Islamic law (Sharia) forbids dhimmis to build new houses of worship or repair old ones. Egypt is ostensibly an Arab Republic, not an Islamic Republic, but still has an old Sharia-inspired law on the books that is used to stymie church construction — belying the indignant claims of Islamic spokesmen in the West that dhimmitude is a long-forgotten relic of the past, never to be revived. “Collapsing Churches Prompt Protests in Egypt For New Law on Church Construction,” by Mary Abdelmassih for AINA, January 22 (thanks to all who sent this in):
(AINA) — Unusually bad winter weather in Upper Egypt all last week focused attention once again on the controversial restrictions on church building. The rainy weather caused roofs of dilapidated churches — which have been waiting for years to receive construction permits — to collapse.
Much of the on-going sectarian strife in Egypt is related to the ability of Christians to build churches. Most human rights organizations in Egypt have called on the Egyptian government for the last 15 years to promptly adopt “a unified law governing construction of the houses of worship.” believing that this law would eliminate more than 90% of the sectarian tension.
Presently church building in Egypt is still partly governed by the Hamayouni Decree of 1856, and the 1934 el-EzabI Decree that stipulated 10 conditions that must be met prior to issuance of a presidential decree permitting the construction of a church. The conditions include the requirement that the distance between a church and a mosque be not less than 100 meters, the approval of the neighboring Muslim community, the number of Christians in the area and whether or not the proposed church is near the Nile, public utilities or railways. Copts view these regulations as confirmation of their Dhimmi or second-class citizenship status.
After the November 2010 parliamentary elections, Copts kept getting mixed messages about the long awaited “law on places of worship,” which was promised to be introduced to Parliament this session. On the opening session of the new parliament, however, President Mubarak did not introduce the church building law.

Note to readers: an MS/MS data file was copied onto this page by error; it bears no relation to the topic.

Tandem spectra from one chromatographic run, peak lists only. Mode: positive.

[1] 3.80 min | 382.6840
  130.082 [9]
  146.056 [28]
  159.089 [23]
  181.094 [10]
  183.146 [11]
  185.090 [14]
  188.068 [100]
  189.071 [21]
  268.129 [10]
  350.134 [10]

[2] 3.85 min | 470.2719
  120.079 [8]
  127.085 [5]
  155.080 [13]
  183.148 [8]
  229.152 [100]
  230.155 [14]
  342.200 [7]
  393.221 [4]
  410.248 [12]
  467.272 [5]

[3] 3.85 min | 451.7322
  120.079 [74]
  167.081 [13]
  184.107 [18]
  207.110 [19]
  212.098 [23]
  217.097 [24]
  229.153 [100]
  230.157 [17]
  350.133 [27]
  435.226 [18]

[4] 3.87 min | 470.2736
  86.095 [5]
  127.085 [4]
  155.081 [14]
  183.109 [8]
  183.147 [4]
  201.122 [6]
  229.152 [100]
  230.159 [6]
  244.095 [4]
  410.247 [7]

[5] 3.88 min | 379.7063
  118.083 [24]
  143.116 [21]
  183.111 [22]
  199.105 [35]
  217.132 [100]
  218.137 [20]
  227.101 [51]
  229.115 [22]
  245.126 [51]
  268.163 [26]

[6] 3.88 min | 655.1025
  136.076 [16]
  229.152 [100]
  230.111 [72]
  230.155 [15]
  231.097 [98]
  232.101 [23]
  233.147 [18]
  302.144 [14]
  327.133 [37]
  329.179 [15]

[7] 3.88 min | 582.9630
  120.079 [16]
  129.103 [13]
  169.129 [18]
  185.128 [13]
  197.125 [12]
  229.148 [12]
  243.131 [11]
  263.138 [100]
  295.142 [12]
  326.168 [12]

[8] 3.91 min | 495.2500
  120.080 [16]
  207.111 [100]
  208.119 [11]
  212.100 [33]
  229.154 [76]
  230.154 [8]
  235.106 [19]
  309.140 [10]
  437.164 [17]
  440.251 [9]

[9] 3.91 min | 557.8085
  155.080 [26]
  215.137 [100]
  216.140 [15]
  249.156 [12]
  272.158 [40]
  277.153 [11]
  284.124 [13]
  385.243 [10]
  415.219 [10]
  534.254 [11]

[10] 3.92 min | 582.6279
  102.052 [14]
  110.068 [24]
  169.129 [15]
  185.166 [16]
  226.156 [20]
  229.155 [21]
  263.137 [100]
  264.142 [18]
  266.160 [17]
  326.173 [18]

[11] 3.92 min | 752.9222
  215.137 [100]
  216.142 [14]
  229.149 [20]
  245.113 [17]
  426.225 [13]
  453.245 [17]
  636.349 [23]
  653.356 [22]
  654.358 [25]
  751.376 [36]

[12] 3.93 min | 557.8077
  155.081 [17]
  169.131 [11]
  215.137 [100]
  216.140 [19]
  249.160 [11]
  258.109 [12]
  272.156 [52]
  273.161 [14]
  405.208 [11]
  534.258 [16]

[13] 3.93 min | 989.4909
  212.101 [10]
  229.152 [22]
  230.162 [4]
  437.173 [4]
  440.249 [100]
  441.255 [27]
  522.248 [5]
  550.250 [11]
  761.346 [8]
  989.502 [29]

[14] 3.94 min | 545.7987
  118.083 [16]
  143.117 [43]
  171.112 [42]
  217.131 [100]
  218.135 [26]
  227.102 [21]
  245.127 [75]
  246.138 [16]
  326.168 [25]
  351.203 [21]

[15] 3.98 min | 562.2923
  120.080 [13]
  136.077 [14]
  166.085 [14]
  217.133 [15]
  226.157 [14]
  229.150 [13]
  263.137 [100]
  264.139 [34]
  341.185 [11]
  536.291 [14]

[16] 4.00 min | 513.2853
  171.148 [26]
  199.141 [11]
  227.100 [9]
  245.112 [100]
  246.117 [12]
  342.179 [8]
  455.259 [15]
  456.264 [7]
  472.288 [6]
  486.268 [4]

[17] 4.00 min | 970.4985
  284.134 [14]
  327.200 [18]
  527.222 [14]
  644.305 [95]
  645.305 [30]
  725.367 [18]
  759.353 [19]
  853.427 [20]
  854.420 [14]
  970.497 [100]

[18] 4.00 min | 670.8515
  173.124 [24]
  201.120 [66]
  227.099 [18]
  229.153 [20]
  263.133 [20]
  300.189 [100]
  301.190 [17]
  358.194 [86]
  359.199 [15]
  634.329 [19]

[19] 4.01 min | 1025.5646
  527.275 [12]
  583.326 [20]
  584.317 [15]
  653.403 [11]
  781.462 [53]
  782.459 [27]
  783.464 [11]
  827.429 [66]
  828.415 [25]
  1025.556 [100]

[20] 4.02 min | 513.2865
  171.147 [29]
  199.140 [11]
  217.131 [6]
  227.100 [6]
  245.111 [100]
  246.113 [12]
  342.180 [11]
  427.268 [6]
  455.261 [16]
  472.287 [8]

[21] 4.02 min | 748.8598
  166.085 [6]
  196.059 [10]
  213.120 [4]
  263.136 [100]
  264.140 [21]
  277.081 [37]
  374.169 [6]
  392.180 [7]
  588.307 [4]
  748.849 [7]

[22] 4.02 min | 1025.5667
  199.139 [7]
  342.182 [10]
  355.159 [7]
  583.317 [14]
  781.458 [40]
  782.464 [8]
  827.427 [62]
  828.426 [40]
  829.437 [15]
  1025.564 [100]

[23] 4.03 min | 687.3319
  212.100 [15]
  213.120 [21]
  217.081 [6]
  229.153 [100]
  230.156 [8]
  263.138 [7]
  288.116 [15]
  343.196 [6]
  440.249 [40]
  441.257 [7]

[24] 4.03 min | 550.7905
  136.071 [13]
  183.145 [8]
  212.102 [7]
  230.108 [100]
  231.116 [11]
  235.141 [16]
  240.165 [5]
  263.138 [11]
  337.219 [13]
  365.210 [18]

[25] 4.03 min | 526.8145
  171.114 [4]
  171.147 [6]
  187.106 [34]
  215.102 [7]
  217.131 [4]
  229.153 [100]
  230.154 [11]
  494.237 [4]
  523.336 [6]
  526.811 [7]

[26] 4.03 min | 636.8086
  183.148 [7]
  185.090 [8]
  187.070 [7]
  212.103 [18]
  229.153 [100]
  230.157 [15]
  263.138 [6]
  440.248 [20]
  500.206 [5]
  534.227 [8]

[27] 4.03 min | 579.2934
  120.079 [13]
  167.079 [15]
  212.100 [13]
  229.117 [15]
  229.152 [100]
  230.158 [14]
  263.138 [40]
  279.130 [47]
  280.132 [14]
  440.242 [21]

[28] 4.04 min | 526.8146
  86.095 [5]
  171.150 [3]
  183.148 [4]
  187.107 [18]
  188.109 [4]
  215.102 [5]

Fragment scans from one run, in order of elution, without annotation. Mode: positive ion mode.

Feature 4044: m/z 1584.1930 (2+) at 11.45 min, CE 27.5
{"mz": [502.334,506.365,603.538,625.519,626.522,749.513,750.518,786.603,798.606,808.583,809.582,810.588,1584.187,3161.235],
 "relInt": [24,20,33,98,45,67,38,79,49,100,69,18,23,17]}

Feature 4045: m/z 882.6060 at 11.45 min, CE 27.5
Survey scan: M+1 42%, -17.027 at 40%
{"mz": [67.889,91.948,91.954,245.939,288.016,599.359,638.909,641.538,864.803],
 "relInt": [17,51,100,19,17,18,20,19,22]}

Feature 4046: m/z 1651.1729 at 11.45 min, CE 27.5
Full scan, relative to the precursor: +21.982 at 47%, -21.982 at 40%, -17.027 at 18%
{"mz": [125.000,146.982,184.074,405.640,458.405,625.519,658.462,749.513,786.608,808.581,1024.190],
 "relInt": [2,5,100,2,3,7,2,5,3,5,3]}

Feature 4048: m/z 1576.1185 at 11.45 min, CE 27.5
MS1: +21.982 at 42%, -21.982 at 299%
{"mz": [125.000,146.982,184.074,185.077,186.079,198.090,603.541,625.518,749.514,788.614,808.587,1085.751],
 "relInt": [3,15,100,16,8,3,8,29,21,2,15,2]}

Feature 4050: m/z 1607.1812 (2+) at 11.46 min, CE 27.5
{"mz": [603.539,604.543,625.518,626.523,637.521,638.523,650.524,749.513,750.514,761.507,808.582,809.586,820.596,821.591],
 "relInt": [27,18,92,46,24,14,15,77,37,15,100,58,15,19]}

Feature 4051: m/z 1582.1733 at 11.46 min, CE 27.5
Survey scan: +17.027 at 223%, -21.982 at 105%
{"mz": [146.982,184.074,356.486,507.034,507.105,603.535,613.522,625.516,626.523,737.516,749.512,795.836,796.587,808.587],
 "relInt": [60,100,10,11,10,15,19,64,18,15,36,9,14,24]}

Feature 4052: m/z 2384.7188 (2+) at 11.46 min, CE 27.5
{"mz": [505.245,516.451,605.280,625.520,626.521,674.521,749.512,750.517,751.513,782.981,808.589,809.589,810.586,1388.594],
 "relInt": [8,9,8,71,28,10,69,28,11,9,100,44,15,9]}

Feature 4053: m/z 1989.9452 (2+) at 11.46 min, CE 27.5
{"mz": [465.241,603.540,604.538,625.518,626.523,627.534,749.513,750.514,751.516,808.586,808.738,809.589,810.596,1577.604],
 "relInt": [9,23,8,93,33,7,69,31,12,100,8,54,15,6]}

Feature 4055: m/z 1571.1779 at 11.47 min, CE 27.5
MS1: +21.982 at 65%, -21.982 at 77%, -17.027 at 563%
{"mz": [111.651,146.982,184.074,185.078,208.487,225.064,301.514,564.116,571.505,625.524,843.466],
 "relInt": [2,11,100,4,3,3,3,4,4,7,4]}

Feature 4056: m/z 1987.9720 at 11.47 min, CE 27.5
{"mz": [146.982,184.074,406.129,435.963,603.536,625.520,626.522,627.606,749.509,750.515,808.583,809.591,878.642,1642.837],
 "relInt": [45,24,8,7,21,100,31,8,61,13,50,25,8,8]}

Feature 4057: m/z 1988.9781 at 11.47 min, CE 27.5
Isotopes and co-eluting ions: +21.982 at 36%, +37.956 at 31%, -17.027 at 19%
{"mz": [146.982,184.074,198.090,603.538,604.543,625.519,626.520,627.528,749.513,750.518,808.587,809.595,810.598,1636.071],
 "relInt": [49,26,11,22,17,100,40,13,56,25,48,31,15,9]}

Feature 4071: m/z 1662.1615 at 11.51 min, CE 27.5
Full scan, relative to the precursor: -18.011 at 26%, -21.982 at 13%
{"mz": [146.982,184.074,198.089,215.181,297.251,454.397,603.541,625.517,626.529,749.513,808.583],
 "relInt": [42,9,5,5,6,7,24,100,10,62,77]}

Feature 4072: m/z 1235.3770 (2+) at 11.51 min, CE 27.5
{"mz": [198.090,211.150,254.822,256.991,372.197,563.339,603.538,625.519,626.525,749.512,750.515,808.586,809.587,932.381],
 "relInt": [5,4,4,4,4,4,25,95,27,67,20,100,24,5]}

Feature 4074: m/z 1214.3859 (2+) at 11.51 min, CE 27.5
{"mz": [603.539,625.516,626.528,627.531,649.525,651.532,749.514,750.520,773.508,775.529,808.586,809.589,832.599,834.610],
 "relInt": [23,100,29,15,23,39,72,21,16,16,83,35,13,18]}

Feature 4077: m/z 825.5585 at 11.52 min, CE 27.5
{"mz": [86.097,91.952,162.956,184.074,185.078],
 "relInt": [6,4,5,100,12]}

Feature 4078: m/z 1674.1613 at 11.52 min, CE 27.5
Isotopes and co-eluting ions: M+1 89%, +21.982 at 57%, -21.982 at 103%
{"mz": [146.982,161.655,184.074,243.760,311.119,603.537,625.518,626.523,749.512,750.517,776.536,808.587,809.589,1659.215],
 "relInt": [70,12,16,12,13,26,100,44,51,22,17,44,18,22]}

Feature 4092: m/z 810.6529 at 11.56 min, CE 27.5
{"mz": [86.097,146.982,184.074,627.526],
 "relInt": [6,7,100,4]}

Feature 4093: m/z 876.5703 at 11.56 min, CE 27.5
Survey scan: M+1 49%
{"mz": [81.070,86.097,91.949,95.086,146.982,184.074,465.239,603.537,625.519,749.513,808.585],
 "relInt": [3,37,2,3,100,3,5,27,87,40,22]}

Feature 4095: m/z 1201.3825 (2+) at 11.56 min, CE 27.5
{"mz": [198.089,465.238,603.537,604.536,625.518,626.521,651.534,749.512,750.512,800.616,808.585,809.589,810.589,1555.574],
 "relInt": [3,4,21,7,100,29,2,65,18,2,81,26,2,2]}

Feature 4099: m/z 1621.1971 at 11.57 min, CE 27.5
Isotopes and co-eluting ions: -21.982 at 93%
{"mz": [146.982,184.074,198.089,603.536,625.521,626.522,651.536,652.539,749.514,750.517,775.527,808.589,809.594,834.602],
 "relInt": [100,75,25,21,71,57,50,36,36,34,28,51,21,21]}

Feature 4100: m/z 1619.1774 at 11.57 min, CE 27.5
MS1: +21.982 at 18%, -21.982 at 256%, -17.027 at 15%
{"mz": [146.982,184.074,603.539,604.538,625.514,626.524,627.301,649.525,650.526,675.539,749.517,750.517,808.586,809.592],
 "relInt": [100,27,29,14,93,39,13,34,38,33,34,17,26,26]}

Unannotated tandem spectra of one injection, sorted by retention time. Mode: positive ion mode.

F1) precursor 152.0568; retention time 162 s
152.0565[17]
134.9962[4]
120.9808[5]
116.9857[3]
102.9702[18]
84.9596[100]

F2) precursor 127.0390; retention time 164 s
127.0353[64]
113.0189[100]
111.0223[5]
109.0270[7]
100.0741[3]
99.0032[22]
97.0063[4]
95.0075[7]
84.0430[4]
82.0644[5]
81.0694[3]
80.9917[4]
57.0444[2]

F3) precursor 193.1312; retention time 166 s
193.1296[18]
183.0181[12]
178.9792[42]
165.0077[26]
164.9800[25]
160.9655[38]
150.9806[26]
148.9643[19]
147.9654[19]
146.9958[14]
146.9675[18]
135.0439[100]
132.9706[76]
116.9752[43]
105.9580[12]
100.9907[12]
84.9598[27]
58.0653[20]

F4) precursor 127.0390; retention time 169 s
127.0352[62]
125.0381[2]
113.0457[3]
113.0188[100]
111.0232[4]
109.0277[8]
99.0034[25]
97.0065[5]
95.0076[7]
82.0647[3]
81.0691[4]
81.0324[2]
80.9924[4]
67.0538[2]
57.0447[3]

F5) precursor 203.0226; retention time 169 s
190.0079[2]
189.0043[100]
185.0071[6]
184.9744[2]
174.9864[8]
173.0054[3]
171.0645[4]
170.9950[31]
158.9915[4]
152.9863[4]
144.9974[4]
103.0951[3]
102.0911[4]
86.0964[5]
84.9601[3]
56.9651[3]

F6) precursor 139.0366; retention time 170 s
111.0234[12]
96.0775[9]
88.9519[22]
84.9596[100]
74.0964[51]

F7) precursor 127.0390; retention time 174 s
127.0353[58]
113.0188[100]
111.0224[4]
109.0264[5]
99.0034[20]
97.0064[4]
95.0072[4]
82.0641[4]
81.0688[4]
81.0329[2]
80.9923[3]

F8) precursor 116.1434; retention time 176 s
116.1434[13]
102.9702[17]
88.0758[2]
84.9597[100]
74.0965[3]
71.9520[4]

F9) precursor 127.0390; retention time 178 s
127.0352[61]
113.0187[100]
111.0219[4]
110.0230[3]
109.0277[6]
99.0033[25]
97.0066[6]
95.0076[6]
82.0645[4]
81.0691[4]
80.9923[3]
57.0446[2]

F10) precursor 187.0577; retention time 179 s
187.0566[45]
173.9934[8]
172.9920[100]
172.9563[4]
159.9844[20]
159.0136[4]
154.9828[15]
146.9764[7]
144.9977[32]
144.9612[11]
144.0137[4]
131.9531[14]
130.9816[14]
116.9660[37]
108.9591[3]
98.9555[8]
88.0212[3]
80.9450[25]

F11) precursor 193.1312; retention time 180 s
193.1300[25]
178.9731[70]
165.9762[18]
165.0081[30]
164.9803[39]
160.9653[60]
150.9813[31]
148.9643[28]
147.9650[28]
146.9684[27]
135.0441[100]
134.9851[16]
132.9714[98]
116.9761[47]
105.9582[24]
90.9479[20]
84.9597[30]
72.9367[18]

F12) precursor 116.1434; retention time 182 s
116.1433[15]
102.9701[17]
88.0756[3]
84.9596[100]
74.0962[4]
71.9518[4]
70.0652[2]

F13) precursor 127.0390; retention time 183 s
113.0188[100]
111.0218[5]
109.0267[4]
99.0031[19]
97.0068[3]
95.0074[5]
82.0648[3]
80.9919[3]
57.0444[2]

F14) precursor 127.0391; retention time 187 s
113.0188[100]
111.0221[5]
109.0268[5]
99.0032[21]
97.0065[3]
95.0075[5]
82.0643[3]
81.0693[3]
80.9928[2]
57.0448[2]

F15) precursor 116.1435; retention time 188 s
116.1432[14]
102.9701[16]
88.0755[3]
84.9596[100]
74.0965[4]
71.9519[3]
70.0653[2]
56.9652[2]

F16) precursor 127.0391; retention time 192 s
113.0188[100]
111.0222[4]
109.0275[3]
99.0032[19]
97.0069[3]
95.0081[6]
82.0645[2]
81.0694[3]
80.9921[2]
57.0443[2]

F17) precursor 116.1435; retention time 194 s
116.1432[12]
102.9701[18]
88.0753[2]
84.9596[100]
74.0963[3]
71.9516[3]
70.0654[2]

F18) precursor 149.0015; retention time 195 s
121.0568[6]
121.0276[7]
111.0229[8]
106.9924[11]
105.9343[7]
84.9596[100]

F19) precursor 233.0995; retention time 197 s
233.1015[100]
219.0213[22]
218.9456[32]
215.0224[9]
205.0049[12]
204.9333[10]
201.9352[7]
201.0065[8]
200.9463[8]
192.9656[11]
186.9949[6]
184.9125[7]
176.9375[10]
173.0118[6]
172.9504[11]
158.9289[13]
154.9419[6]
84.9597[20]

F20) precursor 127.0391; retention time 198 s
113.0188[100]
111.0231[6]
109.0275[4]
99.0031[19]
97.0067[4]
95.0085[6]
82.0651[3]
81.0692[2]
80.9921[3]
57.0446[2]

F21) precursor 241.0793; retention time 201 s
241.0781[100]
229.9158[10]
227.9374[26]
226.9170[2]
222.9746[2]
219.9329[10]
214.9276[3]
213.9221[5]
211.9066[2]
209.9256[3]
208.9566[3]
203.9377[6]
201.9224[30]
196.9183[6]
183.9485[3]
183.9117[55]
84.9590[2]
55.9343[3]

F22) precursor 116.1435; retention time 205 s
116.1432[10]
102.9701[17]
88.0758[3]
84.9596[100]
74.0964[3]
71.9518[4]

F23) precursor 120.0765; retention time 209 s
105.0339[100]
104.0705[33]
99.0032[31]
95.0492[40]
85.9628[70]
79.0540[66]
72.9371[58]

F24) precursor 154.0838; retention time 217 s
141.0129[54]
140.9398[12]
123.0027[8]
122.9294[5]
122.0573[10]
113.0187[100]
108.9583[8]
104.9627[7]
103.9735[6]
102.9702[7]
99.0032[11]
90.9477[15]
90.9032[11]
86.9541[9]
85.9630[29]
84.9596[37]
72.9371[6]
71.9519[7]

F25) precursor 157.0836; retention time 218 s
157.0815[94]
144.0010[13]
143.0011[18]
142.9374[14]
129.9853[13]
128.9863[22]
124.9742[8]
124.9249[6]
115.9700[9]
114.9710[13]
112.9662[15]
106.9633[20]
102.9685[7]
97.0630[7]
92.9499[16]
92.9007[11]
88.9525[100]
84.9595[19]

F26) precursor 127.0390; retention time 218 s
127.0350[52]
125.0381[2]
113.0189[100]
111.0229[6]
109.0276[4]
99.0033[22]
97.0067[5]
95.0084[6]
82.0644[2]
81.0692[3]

A heated debate took place in parliament on January 5 between Shura member Dr. Mofeed Shihab, Minister of Legal and Parliamentary Affairs, and Dr. Refaat Al-Saeed, chairman of Al-Tagamo’h Party, who talked of the necessity of adopting the places of worship law. Al-Saeed was rebuffed by Mr Shihab, who said what he is asking for will “Give rise to discord and sectarian strife, because the number of churches built in the era of President Mubarak has exceeded what has been built in all previous periods.”
Four days later the ruling National Democratic Party (NDP) said it was considering a unified law on places of worship for Muslims and Christians. However, the final draft of the bill has yet to take shape.
On January 17, Dr. Mostafa El Fekki, Chairman of the Foreign Relations Committee, Shura Council, said that the law on places of worship will not be adopted due to procedural considerations, pointing out that this law opens the door to sedition in the community, and may encourage a Muslim to build a mosque on an area of 100 acres just like some of the monasteries for Christians do. He believes that this situation could only be solved by a presidential decree or by new legislation repealing the old and starting anew.
“They cannot keep giving us excuses as if we are mentally retarded,” said Coptic activist Mark Ebeid. “Gone are the days when we could be pacified with hollow promises, honeyed rhetoric, and citizenship rights which are never implemented.”
In 2005 President Mubarak delegated authority to the country’s 26 governors to grant permits to expand or rebuild existing churches. But this has not alleviated the problem.
Last week thousands of Copts staged peaceful rallies to protest local governors’ decisions to halt their church permits, or to order demolition of parts of their new churches, under pretexts of deviations in the the blueprints of the church drawings. “It all boils down in the end to the emergence of a dome in the construction,” says activist Wagih Yacoub.
In the Governorate of Minya, more than 5000 Copts in Maghagha staged a sit-in because the tent in which they have been using as a church since March last year collapsed due to the profuse rain on January 17. They called on the Governor of Minya to issue the rebuilding permit for the Diocese of Maghagha Church, which was demolished to be replaced by a new one. However, since March 2010, the situation has come to a standstill. Because after demolishing the buildings, the Governor insisted that for a new diocese to be built the Bishop has also to demolish his 45 square meter home and “should find somewhere else to sleep” (AINA 8-26-2010)….
During the feast, Anba Agathon, Bishop of Maghagha called on the government to abolish the Hamayouni Decree. “We are in the 21st Century , and the laws of Ottomans when they were occupying Egypt were all revoked by the state except for the Hamayouni Decree. As citizens we demand the revocation of the Ottoman law concerning our places of worship. We cannot accept that it should remain any longer.”…